My boys are 8 and 10.  On the weekend, they might check in for lunch, and that is it.  I don’t see them all day.  Sometimes they come home soaked to the skin from swimming in the creek.  They ride their bikes on the roads all over the neighborhood.  They climb trees and build forts and get scraped up. They’ve never even been to the emergency room (yet), because I’ve taught them to use their heads and not rely on adults as the end-all-be-all when it comes to common sense.

I build a bonfire every few weeks in my back yard and leave them outside with it.  I give them hotdog roasting sticks and they cook their own dinners over the fire.  My only rules:  Don’t run near the fire, don’t cook food if there is anything plastic burning in the fire (not because of “the chemicals,” which are probably there, but also because it tastes bad and ruins the food), and the fire must stay in the fire-pit, not on “cool torches carried all over the yard.”

Why do I do these things?  Because I want my kids to learn to function without me.  My job isn’t to handicap them, it’s to give them the knowledge and foundation they need to soar higher and more successfully than the rest. I also want them to have FUN.  As cool as I am as a mom, I’m even cooler because I leave them alone to do things and only step in when I’m really needed.

Unfortunately, many paranoid parents these days are hindering their children’s development by turning them into complete wusses.  These children can’t do anything on their own, and end up turning into inept, moronic adults who make poor choices in life and pass their paranoia on to their children.  Helicopter parents have been proven to hinder their children’s growth and potential.  Nobody has fun when they’re around.  It’s an epidemic and I refuse to catch it.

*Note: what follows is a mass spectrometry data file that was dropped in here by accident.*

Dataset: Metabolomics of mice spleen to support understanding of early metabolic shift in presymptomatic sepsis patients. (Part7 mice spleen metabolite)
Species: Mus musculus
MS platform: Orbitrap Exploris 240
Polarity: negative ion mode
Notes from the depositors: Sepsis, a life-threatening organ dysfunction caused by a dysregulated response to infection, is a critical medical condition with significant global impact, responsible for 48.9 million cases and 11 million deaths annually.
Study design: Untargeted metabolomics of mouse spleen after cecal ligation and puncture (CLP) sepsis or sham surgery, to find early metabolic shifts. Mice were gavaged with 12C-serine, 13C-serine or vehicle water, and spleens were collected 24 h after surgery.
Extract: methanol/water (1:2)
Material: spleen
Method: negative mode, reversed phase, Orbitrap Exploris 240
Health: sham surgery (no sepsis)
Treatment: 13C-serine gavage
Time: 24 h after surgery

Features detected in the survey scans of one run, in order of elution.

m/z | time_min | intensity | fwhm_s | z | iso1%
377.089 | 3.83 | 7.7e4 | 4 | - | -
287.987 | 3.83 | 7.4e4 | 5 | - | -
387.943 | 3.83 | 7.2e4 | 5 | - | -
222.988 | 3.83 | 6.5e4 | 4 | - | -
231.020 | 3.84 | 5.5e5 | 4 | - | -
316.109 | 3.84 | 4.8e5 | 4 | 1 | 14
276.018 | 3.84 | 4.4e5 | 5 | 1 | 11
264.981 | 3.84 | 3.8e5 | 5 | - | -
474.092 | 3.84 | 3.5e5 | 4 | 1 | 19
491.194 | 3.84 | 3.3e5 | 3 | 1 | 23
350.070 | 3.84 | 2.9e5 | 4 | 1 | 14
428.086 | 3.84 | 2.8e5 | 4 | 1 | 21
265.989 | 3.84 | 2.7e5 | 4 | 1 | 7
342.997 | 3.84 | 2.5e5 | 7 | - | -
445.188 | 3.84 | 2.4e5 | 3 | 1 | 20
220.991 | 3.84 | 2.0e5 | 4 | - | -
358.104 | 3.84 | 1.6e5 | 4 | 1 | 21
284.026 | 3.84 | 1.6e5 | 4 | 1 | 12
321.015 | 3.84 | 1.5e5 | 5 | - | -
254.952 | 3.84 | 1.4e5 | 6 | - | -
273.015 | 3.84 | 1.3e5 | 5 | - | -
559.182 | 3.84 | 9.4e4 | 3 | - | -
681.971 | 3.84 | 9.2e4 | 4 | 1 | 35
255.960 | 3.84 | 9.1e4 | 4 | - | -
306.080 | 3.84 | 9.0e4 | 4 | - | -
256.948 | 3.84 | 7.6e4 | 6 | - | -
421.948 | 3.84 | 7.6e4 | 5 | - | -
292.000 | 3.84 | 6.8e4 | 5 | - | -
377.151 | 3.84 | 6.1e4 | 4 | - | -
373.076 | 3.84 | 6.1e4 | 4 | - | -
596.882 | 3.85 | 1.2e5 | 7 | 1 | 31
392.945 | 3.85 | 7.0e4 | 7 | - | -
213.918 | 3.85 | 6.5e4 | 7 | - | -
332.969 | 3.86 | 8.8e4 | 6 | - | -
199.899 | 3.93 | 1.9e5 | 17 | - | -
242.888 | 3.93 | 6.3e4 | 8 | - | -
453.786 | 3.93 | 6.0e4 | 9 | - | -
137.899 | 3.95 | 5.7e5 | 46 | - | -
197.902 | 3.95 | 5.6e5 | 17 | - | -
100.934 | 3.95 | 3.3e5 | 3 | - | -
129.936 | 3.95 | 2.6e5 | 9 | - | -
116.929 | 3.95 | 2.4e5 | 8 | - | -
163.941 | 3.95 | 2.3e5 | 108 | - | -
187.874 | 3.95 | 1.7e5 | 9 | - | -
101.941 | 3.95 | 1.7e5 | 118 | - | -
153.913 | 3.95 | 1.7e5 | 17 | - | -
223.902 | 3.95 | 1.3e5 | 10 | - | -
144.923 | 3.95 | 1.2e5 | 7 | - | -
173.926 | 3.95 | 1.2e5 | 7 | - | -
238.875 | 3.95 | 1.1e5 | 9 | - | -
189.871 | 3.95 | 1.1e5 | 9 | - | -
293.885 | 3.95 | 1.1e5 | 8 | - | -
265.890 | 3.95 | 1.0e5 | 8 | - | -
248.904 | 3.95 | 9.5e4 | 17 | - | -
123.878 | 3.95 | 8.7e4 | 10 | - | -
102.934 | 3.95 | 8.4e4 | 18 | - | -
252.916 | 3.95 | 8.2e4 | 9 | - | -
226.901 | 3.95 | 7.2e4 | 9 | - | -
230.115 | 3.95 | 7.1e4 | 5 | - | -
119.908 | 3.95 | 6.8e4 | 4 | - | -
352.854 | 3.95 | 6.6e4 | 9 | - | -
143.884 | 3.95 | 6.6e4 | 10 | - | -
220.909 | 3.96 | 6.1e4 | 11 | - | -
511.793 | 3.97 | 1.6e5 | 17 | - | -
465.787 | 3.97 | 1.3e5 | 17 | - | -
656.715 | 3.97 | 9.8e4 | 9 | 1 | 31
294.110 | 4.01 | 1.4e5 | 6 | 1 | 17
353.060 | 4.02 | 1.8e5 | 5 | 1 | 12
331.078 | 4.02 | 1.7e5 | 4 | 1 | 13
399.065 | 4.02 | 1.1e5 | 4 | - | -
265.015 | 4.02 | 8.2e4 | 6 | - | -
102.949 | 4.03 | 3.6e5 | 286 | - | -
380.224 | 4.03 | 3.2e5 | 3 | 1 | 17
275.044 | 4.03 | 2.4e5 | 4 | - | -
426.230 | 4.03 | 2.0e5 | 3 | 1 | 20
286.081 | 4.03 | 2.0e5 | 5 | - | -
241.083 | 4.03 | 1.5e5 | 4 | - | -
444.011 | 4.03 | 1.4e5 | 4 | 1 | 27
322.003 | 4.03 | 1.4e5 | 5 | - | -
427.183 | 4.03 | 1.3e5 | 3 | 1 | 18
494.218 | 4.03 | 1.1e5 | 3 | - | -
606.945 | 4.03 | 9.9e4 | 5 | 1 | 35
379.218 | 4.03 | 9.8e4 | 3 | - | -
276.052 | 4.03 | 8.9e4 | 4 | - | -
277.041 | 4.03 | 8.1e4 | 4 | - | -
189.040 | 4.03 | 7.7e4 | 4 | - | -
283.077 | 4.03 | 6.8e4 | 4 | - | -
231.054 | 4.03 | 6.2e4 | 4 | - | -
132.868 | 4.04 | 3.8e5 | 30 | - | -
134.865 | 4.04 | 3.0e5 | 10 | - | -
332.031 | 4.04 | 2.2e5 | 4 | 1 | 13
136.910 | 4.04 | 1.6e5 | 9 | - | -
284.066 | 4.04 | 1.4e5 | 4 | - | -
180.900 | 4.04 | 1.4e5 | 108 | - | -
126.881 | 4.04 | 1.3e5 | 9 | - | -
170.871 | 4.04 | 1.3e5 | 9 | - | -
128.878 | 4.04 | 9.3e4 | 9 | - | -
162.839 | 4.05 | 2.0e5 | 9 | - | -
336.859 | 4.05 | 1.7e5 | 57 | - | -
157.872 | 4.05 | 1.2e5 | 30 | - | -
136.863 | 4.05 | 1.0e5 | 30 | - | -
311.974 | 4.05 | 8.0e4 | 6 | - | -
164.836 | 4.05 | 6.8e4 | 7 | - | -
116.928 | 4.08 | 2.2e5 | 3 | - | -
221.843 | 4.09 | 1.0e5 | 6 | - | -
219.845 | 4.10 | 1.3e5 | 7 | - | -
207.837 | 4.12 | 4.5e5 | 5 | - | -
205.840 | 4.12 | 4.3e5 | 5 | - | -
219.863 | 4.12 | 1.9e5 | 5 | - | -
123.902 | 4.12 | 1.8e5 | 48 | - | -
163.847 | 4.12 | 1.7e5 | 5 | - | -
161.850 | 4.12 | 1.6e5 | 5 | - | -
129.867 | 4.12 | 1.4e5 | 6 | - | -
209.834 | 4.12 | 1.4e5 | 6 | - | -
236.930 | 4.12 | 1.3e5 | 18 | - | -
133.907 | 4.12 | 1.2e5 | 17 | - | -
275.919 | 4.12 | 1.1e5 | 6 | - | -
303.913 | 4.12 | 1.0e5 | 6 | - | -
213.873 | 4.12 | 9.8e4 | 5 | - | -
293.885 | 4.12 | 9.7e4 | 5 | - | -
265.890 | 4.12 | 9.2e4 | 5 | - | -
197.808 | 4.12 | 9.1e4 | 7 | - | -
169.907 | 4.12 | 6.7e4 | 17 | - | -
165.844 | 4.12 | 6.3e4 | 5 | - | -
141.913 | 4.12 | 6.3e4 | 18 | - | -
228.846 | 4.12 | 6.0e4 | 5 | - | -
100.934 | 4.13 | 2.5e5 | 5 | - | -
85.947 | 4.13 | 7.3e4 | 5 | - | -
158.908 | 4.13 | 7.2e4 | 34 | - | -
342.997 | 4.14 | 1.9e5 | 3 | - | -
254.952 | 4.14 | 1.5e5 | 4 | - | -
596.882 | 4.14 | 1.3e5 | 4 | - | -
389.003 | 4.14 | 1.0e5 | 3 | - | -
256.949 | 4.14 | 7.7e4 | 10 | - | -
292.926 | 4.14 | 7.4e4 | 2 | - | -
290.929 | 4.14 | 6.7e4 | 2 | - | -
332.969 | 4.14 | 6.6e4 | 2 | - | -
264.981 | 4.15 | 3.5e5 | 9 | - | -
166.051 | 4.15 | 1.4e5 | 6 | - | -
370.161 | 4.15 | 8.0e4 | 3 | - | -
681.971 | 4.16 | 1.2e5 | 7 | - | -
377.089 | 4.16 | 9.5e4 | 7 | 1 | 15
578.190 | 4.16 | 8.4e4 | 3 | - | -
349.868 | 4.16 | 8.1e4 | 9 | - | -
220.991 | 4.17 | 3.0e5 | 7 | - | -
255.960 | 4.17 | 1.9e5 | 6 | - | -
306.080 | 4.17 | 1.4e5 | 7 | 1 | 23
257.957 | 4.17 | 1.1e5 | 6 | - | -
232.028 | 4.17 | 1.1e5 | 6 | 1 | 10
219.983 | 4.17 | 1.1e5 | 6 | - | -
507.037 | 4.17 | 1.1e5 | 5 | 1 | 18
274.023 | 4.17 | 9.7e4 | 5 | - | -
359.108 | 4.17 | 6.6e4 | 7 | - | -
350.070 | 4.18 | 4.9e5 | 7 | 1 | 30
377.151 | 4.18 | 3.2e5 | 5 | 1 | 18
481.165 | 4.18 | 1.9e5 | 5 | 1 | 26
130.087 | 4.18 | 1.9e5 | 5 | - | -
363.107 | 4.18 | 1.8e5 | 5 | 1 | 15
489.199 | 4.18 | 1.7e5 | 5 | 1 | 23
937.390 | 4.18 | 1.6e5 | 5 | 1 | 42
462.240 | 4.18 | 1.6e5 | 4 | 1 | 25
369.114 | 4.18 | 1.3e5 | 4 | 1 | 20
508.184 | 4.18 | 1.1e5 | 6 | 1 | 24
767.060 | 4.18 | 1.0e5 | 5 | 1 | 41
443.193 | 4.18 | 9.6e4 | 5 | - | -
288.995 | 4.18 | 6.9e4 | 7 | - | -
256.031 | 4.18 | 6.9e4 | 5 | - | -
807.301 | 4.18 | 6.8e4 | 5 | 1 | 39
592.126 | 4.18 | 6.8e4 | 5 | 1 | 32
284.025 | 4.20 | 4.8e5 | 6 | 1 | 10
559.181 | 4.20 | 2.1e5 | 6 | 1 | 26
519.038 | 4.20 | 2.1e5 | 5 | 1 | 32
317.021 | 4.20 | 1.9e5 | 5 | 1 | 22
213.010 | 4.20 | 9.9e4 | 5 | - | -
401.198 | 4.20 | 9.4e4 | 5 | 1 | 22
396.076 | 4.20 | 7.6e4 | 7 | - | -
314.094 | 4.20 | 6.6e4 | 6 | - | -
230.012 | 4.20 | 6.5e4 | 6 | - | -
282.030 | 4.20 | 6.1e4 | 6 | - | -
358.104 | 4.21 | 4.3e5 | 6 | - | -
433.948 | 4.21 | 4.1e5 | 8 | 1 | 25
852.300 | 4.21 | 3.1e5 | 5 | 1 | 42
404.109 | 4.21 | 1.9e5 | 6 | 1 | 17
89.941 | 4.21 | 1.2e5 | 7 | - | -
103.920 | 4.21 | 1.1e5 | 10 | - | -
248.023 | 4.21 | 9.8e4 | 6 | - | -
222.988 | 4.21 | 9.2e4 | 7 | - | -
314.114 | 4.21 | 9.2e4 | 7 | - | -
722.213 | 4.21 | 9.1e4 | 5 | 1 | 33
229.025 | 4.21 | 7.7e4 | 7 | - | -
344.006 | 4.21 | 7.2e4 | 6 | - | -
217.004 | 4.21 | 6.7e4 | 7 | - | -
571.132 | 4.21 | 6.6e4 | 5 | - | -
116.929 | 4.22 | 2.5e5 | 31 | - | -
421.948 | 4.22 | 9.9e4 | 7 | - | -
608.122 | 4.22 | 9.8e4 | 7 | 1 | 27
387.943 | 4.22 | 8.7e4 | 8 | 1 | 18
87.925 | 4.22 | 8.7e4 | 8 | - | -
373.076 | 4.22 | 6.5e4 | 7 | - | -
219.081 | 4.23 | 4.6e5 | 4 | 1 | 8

Teach your child to do the right thing, unafraid of statistically unlikely events. Let them soar. And go fishing on their own.

If you’re interested in learning more about Lenore Skenazy and the “Free Range Kids” movement, check out her blog.  She’s a sharp cookie and has also written a book by the same name (“Free Range Kids,” not “Sharp Cookie”).  I credit her completely with all references to Free Range Kids, paranoid parents statistics, and so forth.  Check her out.  Her book is on Kindle too.  I bought it.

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Read My First Guest Post!!! — “Dear Sanctimonious Religious Types: STFU – Matthew 6:1-7”

Check out my very first guest post about the big tornado down in Joplin over at Shoes Never Worn.  Big thanks to K. Syrah for featuring me!